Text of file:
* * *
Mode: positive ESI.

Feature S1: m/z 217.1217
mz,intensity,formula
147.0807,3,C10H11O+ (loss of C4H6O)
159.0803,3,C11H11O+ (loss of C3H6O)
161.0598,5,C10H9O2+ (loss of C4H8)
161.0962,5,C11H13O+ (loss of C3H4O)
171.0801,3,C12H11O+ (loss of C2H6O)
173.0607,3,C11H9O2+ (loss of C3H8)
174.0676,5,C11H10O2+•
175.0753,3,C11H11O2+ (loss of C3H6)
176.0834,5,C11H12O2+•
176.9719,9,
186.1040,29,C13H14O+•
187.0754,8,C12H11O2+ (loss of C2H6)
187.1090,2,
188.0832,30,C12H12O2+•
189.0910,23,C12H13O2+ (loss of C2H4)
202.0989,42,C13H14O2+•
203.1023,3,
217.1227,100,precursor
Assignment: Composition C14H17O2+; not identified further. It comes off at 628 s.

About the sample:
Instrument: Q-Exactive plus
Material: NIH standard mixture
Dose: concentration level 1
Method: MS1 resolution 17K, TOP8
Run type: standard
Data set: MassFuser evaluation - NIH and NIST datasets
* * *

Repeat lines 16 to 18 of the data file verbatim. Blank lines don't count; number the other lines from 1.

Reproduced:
187.1090,2,
188.0832,30,C12H12O2+•
189.0910,23,C12H13O2+ (loss of C2H4)